PHILADELPHIA – The case of a Sierra Leone woman who claims a nurse working for her health care provider illegally and improperly disclosed her HIV-positive medical status has been settled and ended.
On Jan. 30, plaintiff counsel Adrian M. Lowe filed a praecipe to settle, discontinue and end on behalf of his client Widow F.T., and asked the Court to discontinue the case with prejudice. Terms of the settlement were not disclosed.
Widow F.T. initially filed suit in the Philadelphia County Court of Common Pleas on Oct. 16 versus Philadelphia Nurse-Family Partnership Program, Public Health Management Corporation and Katy Baker-Cohen, all of Philadelphia.
In 2015, the plaintiff was pregnant with her daughter and registered with defendant NFP for prenatal and new baby care. Through NFP, the plaintiff was assigned a nurse for said care, defendant Baker-Cohen, the suit said.
During her pregnancy, Widow F.T. was diagnosed with HIV, but decided to keep her medical status private because of the fear and stigma surrounding HIV in their immigrant community, the suit added.
On Oct. 16, 2017, the plaintiff’s husband died after a battle with cancer, the suit says. The following day, Baker-Cohen allegedly went to the plaintiff’s home to provide new baby care, being greeted by the plaintiff and her sister-in-law. In the wake of her husband’s death, the plaintiff confided her concerns about her immigration status to both her sister-in-law and Baker-Cohen, the suit says.
Baker-Cohen allegedly offered to call a connection she knew who was proficient in immigration law to assist the plaintiff. But when she did so, she publicly disclosed the plaintiff’s HIV-positive status in front of the plaintiff and her sister-in-law, the suit says.
The lawsuit says this revelation led the plaintiff’s sister-in-law to share the information with relatives in their native country of Sierra Leone, led members of her late husband’s family to confront her about his HIV diagnosis and caused them to withdraw their financial and childcare support to her – support they had pledged to her after her husband’s passing.
“Plaintiff’s husband’s family was her sole source of Mandingo-speaking community since plaintiff emigrated from Sierra Leone. As a direct and proximate result of this disclosure, plaintiff has lost her community and become socially-isolated. Additionally, as a direct and proximate result of this disclosure, plaintiff’s HIV status has become known to her family and community in Sierra Leone. Family members have told her she is no longer welcome to visit,” the suit says.
“On Oct. 23, 2017, with the help of her medical case manager, plaintiff called defendant Baker-Cohen to complain about the breach of confidentiality. During the phone call, defendant Baker-Cohen apologized for discussing plaintiff’s confidential health information in front of a visitor. Plaintiff terminated services with defendant NFP because of the breach of confidentiality.”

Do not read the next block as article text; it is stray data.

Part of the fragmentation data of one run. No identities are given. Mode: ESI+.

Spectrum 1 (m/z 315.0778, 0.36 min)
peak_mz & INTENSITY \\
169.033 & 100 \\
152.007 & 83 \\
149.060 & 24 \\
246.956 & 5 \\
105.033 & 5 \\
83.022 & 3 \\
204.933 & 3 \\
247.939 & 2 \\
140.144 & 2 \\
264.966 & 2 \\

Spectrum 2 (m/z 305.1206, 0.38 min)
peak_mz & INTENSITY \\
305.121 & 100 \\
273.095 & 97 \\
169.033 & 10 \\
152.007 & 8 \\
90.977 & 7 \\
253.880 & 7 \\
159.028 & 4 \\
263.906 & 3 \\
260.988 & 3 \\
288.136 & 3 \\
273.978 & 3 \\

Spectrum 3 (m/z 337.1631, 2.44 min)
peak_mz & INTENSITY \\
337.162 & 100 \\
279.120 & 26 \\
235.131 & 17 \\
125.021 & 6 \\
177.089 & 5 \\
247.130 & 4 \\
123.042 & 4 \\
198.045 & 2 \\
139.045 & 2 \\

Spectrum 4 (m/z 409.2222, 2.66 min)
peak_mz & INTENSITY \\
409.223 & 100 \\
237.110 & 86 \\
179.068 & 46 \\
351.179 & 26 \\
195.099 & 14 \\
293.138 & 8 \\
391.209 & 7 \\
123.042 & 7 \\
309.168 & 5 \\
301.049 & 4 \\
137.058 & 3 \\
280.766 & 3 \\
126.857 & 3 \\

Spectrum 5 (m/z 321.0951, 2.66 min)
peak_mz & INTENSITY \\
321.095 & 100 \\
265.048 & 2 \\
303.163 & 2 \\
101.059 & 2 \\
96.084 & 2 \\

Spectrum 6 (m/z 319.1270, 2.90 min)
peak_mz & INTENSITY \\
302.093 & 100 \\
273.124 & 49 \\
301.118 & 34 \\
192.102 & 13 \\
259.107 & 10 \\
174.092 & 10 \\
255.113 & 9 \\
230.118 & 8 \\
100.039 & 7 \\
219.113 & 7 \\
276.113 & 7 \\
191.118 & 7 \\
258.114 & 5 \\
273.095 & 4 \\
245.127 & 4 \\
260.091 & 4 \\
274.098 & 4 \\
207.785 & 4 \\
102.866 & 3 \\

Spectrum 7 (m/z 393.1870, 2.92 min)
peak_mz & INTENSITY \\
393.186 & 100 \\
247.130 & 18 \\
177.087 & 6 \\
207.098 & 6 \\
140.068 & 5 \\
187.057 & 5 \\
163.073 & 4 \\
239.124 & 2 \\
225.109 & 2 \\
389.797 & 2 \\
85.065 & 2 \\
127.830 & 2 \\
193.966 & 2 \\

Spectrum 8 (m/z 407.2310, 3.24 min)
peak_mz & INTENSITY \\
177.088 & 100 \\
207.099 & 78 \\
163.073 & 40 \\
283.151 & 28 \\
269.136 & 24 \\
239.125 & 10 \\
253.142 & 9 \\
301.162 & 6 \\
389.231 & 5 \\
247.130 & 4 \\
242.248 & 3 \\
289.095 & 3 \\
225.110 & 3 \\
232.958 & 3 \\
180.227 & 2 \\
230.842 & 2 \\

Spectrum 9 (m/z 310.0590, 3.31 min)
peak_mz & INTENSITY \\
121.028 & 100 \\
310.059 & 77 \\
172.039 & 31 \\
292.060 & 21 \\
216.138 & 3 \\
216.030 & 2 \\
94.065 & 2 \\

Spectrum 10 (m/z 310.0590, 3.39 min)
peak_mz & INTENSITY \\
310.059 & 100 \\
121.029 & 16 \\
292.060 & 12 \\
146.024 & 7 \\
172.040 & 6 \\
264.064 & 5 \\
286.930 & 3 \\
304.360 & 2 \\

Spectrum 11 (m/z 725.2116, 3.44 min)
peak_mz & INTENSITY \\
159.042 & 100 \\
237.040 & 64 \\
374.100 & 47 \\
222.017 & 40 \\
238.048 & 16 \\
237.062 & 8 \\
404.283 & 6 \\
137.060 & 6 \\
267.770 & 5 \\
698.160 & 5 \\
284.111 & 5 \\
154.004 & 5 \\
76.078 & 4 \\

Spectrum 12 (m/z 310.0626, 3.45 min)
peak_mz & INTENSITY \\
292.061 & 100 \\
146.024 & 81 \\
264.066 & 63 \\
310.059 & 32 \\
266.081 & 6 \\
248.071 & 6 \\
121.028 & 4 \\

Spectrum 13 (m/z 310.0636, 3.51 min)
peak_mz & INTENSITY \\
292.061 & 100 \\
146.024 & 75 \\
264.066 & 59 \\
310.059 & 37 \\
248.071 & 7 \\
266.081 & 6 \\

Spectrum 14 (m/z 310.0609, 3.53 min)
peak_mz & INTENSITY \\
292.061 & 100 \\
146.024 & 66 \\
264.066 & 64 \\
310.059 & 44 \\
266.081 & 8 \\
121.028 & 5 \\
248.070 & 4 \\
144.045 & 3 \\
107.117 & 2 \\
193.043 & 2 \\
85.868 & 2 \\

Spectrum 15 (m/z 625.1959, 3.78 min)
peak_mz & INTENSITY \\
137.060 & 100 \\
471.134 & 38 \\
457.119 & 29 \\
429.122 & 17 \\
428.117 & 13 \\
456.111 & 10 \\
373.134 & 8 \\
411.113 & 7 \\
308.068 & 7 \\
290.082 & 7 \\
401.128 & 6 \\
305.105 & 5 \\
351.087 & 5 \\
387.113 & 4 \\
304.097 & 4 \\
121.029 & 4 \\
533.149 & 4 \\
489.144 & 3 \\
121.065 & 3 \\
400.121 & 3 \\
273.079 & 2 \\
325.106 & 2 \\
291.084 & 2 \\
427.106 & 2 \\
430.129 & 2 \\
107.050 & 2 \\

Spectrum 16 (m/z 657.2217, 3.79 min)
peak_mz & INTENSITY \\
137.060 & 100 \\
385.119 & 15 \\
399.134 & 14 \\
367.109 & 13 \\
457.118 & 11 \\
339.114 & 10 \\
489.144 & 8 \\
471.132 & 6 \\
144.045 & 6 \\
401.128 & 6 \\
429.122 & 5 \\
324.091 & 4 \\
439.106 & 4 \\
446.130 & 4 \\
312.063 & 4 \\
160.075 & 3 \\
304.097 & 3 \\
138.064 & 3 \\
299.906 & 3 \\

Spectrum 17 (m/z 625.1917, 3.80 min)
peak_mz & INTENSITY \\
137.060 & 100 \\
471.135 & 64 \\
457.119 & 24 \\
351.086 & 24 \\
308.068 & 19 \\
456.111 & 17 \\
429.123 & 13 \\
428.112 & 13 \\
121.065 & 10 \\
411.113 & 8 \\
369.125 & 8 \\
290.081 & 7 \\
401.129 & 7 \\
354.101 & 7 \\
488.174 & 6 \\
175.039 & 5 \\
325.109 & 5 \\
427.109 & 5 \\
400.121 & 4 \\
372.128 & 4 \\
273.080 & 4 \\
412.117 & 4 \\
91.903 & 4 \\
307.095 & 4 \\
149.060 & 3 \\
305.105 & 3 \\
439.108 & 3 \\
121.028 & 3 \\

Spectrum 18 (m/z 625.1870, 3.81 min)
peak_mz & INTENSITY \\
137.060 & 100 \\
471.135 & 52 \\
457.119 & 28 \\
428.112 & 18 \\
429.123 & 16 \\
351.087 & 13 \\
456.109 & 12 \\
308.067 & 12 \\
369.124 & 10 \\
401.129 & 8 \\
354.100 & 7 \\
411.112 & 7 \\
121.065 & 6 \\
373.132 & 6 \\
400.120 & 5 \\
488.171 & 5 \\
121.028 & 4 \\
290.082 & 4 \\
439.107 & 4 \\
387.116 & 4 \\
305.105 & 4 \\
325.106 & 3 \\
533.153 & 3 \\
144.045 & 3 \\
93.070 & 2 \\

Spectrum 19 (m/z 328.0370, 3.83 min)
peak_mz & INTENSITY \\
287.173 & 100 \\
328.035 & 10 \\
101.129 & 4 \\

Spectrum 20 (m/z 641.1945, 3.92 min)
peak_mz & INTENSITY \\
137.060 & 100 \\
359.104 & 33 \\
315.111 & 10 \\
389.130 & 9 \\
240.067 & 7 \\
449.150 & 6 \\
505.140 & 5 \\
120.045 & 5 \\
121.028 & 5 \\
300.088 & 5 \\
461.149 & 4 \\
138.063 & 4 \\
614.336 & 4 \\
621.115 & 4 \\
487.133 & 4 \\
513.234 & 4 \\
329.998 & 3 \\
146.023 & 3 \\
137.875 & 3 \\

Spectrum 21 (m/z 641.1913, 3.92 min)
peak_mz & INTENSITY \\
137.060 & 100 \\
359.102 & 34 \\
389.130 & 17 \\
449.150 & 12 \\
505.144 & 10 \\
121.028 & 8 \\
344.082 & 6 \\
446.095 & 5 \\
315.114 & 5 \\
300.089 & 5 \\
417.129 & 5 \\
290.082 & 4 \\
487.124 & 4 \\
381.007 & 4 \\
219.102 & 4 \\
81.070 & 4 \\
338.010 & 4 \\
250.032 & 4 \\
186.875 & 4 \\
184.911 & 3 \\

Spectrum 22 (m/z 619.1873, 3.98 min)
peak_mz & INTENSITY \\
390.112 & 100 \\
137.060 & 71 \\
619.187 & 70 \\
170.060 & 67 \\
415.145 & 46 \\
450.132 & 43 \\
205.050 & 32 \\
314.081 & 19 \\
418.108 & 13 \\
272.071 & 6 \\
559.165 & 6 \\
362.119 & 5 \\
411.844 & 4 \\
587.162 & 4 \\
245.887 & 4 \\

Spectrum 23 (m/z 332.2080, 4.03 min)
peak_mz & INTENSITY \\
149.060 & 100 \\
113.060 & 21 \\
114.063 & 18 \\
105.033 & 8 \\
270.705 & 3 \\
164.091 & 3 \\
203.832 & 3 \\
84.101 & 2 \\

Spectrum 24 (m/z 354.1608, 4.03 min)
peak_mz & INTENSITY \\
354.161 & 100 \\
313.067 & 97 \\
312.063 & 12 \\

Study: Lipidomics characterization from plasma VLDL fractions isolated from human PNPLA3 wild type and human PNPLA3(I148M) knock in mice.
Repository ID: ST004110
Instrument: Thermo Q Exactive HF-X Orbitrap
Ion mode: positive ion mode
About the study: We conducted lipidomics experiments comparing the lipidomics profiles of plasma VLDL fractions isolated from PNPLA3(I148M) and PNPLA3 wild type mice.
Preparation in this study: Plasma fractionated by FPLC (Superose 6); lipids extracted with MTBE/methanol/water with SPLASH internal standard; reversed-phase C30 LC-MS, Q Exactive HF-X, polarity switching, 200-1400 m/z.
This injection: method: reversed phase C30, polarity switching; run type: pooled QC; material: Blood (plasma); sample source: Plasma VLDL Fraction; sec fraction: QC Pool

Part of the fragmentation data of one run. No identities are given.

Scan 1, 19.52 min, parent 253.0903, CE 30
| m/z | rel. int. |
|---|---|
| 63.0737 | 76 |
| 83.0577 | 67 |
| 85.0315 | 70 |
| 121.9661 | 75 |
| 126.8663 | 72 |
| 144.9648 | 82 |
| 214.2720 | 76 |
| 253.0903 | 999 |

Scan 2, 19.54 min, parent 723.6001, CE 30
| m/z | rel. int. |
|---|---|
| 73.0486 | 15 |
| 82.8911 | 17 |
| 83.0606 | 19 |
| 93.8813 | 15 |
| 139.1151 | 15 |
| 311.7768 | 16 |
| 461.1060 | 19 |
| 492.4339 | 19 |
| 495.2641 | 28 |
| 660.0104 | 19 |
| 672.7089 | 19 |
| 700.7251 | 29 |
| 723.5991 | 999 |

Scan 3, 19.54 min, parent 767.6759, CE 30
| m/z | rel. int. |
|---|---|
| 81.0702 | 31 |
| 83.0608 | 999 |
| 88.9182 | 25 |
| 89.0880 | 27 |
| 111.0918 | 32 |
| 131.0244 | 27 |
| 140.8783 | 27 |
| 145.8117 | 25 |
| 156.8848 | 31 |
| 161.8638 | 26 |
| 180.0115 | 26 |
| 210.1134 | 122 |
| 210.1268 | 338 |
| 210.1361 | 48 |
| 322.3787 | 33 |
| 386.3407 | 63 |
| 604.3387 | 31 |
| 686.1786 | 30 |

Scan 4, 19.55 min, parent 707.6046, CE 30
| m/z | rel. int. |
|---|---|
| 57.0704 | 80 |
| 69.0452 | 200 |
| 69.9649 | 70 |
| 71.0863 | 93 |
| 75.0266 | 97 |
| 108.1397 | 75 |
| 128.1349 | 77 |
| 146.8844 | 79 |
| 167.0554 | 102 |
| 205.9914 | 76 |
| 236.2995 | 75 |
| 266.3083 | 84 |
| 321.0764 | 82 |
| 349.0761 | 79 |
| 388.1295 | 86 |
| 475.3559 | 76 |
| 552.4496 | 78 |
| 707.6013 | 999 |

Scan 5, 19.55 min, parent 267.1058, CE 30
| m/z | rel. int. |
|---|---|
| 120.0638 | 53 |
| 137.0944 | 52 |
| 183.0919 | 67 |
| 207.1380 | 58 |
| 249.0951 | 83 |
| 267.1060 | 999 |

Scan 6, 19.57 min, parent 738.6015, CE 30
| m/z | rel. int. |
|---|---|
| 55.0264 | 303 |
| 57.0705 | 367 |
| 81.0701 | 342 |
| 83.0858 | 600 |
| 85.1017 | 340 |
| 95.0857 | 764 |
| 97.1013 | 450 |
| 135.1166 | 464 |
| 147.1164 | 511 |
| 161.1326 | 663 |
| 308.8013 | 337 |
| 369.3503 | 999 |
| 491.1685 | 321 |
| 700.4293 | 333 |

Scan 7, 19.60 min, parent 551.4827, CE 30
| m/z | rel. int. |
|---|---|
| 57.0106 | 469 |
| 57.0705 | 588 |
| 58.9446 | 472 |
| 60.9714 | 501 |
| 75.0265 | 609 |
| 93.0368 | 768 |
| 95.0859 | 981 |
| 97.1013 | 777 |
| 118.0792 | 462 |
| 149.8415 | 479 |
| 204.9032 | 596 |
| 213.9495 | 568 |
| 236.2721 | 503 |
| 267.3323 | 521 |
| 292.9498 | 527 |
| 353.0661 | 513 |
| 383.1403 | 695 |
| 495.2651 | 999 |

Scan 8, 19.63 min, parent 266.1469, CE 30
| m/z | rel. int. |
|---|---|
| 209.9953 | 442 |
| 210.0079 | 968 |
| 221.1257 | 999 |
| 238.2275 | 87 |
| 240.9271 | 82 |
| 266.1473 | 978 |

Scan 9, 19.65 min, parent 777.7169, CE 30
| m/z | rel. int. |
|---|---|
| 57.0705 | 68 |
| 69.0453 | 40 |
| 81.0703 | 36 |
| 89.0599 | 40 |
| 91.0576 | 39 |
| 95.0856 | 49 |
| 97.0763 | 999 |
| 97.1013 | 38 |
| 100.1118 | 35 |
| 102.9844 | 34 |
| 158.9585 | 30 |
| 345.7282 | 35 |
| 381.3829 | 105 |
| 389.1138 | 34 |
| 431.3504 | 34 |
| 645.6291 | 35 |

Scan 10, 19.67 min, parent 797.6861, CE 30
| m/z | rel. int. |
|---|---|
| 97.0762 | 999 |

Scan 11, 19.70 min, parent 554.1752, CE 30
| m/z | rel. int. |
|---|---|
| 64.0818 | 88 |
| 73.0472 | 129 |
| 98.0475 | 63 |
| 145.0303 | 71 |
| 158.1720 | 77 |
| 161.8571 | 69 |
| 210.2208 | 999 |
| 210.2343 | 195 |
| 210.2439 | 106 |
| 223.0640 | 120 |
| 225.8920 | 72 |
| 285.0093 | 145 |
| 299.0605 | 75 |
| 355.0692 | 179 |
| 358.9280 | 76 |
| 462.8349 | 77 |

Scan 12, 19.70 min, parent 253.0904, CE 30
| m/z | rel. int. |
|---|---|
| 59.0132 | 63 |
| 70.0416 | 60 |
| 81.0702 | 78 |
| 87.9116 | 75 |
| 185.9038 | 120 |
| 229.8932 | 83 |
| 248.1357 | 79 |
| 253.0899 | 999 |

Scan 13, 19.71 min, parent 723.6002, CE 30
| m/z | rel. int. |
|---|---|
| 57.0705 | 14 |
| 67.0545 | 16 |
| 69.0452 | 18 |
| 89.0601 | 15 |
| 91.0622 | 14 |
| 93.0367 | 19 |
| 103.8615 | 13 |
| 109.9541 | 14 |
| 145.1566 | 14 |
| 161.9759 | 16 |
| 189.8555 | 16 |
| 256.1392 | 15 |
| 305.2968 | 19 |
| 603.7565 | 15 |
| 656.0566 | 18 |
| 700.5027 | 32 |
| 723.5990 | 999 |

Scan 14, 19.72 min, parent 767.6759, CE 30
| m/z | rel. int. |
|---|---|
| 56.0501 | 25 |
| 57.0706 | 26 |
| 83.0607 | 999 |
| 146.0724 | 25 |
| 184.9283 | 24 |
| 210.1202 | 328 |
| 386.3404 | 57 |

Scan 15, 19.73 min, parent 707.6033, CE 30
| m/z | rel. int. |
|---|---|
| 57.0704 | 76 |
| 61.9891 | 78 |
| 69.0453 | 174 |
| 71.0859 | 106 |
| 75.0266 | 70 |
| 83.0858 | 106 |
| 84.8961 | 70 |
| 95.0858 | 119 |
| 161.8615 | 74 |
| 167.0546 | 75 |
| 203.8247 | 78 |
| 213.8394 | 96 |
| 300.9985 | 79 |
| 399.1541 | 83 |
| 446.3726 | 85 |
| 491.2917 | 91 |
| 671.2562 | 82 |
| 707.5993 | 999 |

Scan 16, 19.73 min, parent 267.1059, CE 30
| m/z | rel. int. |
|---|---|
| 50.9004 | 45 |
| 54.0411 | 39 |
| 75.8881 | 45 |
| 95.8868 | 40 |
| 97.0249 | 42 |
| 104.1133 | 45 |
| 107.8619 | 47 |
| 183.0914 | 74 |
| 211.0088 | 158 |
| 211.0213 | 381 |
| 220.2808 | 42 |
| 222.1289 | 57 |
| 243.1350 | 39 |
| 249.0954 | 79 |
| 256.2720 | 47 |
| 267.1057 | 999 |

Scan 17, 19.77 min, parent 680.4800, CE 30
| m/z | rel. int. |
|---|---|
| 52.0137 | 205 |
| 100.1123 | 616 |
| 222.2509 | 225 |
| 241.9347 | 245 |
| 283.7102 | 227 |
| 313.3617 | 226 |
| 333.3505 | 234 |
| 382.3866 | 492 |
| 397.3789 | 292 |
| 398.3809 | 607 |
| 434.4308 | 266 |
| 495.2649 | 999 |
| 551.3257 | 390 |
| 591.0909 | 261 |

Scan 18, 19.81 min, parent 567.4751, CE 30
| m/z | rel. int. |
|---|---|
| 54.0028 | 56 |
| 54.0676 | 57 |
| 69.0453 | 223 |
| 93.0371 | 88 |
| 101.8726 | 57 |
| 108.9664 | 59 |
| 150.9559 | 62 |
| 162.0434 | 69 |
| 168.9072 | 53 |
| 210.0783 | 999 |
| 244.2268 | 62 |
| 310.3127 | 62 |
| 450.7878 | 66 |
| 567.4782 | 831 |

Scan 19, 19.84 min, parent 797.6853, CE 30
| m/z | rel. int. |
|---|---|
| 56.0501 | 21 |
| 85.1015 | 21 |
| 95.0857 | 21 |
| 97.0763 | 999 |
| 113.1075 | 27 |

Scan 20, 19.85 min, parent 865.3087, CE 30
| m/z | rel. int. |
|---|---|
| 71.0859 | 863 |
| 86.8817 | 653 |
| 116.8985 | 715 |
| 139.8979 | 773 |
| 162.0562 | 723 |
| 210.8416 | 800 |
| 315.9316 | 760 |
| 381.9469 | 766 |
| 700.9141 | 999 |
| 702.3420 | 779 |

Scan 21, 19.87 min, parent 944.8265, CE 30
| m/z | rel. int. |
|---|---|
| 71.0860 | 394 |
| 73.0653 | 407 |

On the same day, Oct. 16, the plaintiff filed a motion seeking the court’s permission to pursue her case under a pseudonym, fearing the “widespread knowledge of her HIV status may lead to further stigma and discrimination against her” and that she “would not be likely to pursue this [case] unless she was permitted to proceed under a pseudonym.”
The motion cited federal court precedent, mentioned Pennsylvania recognizes the strong privacy interest in HIV-positive patients not having their status publicly disclosed and described as the plaintiff is not a public figure, there would be no compelling interest in her identity being known.
On Nov. 8, Philadelphia County Court of Common Pleas Judge Paula Patrick approved the plaintiff’s motion to proceed under a pseudonym.
Prior to discontinuance, for breach of confidentiality under the confidentiality of HIV-Related Information Act, violation of the right to privacy and negligence, the plaintiff had been seeking a declaration that defendants committed the violations of law listed in the complaint, compensatory and actual damages including those caused by emotional distress, attorney’s fees, costs and expenses, injunctive relief, including the implementation of policies and procedures to protect HIV-related information and other relief, in law or equity, as the court may deem appropriate and just.
The plaintiff was represented by Adrian M. Lowe and Ronda B. Goldfein of The AIDS Law Project of Pennsylvania, in Philadelphia.
Philadelphia County Court of Common Pleas case 181002105
From the Pennsylvania Record: Reach Courts Reporter Nicholas Malfitano at firstname.lastname@example.org